I’m Going To Be A Megamillionaire Tomorrow


I know there’s a 1 in 176 million chance of winning today’s record-breaking Mega Millions lottery for $500 640 million, but there’s something about buying that ticket (or multiple tickets) that really makes you think it’s going to be you.

Naysayers are mostly talking about how the odds are impossibly against you. “You are not going to win the lottery. Your lucky numbers are not going to hit. Your quick pick is not going to be special winner. Your investment in lottery tickets is not going to pay off,” writes Gawker’s Hamilton Nolan. According to one stat, imagine you have a friend in Canada and put that friend’s name in a container with the names of everyone else in Canada. You have a 5 times greater chance of choosing your friend’s name than winning this lottery.

But while so many writers are talking about the crazies who think they can win big, fewer are talking about the camaraderie this brings to our city and others. Where I work, for example, everyone is bonding over our office pool. Even my FedEx delivery man said “of course” he bought his ticket, and added, “See you Monday. Or hopefully not.” As one of my friends tweeted, “Lotto talk is on par with weather talk this week.”

Actually winning an amount this big might not be so great anyway. Since this is a record-breaking sum, the winner or winners will no doubt be immediately thrust into the public eye. It is 2012, after all. They will have to abandon social media, hire security, and appoint the best economic advisers. For the rest of their lives, they will have to go into seclusion, forever wary of relationships with others who may just want a slice of the cake. Where’s the fun in that? Maybe the conversation this brings around the watercooler today really is the best part.

But when I do win – and I’m pretty confident that I will – I’ll move to the south of France and start dressing like mid-’90s Michael Jackson. So if I suddenly stop posting on here, you’ll know why.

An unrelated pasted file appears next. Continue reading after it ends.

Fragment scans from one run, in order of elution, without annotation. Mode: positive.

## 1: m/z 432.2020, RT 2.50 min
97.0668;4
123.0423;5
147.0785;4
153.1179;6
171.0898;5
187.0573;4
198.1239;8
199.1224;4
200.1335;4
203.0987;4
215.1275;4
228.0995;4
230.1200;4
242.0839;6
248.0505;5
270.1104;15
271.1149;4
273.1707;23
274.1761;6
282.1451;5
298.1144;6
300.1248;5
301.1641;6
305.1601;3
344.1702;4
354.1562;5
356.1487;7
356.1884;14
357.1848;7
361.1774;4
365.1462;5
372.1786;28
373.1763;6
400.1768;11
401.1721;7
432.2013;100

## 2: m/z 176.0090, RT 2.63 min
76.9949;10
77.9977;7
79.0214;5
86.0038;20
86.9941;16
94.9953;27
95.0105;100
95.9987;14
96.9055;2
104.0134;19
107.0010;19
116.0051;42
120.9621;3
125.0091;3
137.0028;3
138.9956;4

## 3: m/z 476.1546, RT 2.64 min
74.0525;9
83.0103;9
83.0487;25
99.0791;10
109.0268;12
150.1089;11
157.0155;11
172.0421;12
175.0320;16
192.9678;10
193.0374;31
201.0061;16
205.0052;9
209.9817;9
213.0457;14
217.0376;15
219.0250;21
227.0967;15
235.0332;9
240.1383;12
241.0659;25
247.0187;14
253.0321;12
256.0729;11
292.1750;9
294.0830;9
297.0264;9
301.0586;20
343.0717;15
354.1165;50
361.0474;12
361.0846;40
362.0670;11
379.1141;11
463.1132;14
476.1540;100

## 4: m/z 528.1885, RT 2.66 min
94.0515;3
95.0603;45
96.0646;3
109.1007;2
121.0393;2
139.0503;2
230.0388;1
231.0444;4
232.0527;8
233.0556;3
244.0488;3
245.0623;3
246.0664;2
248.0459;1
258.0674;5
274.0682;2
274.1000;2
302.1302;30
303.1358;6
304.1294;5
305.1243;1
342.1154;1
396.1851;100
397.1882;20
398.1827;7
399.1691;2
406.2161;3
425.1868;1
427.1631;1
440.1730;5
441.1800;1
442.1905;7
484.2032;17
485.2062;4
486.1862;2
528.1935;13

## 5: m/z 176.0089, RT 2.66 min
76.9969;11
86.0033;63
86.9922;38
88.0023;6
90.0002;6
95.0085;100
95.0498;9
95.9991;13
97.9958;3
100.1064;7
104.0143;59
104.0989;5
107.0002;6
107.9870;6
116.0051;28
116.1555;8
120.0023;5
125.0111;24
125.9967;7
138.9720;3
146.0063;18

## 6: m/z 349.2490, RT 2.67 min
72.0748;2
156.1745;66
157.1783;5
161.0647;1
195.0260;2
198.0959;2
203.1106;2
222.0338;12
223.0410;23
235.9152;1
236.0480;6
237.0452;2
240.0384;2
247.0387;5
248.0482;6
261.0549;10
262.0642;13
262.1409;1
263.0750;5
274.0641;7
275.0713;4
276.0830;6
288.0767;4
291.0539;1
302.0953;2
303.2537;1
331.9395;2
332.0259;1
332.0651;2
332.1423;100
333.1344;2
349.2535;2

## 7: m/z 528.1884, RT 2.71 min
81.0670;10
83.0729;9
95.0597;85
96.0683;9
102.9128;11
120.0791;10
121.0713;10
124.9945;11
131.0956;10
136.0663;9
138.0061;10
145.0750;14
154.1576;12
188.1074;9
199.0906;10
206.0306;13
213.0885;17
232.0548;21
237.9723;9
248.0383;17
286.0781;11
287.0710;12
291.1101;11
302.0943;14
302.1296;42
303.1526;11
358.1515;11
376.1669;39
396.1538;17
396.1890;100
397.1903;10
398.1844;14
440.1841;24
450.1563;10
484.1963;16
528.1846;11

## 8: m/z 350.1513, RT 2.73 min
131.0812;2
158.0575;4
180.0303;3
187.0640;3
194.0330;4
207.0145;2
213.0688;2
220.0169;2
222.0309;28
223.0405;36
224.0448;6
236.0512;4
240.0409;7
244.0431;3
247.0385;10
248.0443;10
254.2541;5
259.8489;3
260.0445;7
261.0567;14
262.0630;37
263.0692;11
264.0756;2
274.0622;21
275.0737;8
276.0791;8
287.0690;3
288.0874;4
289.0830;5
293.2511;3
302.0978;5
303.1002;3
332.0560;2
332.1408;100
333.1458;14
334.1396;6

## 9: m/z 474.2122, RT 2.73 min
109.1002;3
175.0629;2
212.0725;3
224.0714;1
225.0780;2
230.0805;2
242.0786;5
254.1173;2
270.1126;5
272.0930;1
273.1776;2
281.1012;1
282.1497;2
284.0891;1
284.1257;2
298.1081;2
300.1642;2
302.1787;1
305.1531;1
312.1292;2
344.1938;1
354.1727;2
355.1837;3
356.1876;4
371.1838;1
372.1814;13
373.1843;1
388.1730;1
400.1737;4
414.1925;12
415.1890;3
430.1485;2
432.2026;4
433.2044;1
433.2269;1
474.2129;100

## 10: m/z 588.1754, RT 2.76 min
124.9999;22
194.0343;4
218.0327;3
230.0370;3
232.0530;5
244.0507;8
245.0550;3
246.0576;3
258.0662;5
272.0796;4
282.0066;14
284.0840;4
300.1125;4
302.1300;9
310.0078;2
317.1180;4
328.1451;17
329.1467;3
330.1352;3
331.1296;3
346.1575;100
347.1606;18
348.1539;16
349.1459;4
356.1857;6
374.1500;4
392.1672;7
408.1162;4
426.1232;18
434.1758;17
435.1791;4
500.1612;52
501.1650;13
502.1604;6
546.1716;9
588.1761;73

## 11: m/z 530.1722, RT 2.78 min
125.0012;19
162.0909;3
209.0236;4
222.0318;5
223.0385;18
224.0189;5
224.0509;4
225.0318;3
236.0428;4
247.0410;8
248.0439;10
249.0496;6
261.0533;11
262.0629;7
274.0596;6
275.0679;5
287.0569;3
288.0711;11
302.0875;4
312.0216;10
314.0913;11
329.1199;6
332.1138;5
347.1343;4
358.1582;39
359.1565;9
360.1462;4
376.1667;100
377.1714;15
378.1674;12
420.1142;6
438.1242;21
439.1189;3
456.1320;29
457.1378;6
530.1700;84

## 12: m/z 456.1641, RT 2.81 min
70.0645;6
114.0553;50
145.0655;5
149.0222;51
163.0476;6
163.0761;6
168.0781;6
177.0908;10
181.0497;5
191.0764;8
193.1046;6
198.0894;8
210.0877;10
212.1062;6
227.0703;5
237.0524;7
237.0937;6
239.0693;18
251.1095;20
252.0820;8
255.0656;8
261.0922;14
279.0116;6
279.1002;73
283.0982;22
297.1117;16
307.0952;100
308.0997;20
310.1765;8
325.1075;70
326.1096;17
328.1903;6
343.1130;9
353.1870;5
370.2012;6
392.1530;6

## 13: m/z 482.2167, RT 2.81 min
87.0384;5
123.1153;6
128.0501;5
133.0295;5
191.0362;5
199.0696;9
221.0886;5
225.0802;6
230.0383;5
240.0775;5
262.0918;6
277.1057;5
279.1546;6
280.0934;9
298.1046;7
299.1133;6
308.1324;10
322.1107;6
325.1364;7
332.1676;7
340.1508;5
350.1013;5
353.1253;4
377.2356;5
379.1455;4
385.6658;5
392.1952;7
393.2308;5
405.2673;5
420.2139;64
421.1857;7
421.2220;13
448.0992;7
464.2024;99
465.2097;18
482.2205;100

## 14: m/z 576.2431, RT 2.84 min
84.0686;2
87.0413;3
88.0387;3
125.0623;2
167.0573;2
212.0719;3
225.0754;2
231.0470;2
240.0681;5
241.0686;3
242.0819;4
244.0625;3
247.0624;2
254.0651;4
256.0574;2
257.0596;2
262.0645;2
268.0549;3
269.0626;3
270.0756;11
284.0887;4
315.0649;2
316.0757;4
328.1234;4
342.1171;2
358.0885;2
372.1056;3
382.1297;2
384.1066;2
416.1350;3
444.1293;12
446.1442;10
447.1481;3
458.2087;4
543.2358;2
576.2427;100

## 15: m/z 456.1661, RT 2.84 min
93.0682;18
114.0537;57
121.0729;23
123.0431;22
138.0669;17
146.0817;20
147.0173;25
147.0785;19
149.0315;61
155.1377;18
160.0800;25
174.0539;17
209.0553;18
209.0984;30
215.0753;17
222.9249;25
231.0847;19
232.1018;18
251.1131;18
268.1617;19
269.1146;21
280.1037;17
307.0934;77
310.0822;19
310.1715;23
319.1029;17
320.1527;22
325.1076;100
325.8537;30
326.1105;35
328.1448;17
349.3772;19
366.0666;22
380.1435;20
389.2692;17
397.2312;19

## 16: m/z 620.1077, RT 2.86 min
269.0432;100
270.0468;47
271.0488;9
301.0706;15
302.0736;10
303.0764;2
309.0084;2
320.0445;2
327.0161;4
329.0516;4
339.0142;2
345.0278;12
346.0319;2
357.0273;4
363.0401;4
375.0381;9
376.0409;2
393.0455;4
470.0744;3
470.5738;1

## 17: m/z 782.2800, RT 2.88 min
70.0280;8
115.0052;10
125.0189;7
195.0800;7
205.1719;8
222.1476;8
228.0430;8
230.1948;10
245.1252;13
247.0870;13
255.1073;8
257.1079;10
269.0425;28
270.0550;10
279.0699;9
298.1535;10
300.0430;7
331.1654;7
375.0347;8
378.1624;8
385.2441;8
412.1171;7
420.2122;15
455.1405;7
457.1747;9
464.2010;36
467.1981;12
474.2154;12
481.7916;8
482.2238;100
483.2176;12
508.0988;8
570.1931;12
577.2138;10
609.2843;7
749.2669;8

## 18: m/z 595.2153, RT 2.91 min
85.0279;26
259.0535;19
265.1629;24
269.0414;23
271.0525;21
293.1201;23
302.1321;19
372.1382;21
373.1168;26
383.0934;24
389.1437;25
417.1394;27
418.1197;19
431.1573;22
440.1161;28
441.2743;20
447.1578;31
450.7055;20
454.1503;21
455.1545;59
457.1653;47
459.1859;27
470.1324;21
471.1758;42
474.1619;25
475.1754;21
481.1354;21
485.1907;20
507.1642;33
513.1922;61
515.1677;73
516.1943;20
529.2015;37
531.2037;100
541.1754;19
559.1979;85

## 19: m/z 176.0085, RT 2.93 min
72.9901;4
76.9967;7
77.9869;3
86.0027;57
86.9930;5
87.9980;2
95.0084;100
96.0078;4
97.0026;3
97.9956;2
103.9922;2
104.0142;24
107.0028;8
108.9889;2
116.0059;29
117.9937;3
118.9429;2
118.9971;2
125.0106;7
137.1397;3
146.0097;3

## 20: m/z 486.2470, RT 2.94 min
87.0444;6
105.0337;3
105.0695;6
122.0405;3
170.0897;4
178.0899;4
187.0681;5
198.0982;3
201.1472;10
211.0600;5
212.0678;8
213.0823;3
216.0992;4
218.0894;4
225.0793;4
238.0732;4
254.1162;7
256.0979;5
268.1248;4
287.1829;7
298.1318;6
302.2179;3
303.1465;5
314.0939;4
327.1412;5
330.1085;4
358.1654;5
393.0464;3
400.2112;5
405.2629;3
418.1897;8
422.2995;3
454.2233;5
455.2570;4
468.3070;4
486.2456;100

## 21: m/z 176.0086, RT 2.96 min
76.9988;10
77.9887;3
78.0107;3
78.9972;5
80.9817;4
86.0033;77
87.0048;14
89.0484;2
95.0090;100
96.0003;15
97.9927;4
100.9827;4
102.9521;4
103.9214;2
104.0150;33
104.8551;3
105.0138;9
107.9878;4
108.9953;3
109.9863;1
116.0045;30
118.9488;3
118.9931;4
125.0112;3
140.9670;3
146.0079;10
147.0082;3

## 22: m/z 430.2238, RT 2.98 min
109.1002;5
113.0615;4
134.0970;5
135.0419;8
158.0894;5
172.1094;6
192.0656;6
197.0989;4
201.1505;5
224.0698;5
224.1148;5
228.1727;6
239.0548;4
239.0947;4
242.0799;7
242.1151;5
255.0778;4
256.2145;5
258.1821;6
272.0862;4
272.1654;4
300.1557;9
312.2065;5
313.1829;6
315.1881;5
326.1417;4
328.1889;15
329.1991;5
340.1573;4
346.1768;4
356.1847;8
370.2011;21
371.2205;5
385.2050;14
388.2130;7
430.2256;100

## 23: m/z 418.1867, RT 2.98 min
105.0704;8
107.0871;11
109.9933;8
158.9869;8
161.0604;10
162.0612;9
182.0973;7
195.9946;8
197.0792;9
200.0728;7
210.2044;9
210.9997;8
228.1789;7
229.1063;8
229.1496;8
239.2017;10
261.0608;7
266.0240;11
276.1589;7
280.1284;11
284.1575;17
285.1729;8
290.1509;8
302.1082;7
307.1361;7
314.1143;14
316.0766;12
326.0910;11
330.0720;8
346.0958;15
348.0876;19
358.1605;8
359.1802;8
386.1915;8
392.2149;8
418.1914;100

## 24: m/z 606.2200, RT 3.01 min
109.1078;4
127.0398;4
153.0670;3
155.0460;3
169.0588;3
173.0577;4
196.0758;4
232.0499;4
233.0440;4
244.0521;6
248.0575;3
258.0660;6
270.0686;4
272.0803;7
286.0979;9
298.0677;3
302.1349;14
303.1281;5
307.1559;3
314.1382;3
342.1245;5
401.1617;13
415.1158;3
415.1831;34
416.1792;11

N.Y. Voter Turnout Sucks


According to unofficial returns, New York’s voter turnout was the lowest in the country this year. It was lower this past midterm than in the past 30 years. C’mon New Yorkers. Sure, the Republicans put up a joke of a ticket this year, even though two Senate seats and the governorship were up for grabs, but that is still no excuse. We had so many exciting, or at least, interesting candidates to choose from for Governor this year, and the Tea Partiers kept things entertaining. According to the Times:

“…about 40 percent of registered New Yorkers voted on Nov. 2. But an analysis by the United States Election Project at George Mason University found that only 32.1 percent of the 13.4 million who were eligible — citizens 18 and older who are not convicted felons — actually voted.”

Midterm turnout is always lower than in Presidential elections, but I hope more people are paying attention come 2012. Oh well, we are only in the middle of war and economic turmoil. Fuck it, meet me at BCC for a Super-Size.

The Case Against Christopher Weingarten

Today, a proposal for a SXSW 2011 panel went up and caused quite a stir on the music blogger circuit.

The kids who invested hours downloading discographies and reading band bios have emerged from their parents’ “computer rooms” to become bonafide tastemakers. Armed with diverse external hard drives and an Internet savvy built on constantly prowling for more, these home office dwellers are inspiring droves of people to seek out new music. Seeing as Nickelback was last decade’s “most successful band,” and Rolling Stone Magazine extensively covers the Twilight movies, this army of blogging youths is vastly considered to be a blessing.

So far so good, right? Well, not if you’re Christopher Weingarten– the Rolling Stone/Village Voice/etc. contributor who inspired the panel in the first place, aptly named Curatorial Culture: The Case Against Christopher Weingarten. Ouch. You probably know Chris better as self-proclaimed “Last Rock Critic Standing” and the man behind 1000TimesYes, or for his absolute hatred of people like, well, probably me.

The thing is, a lot of times, we find ourselves agreeing with what Weingarten has to say. I mean, the guy is full of music opinion, awesome one-liners, but also what I sense to be a frustration with not being able to keep up– and I know the feeling. But according to the man behind the possible panel, Sawyer Jacobs, the Head of, um, Friendship at Underwater Peoples (for those of you who aren’t sure what that means, it’s just another way to say marketing if you’re a laid back kind of record label), the Curatorial Culture isn’t meant as an attack but as a conversation about a difference of opinion. “While it’s title may suggest combativeness, it is in fact a thesis infused with positivism,” Jacobs insists, “I fervently believe that personalized curating is the future of cultural criticism.”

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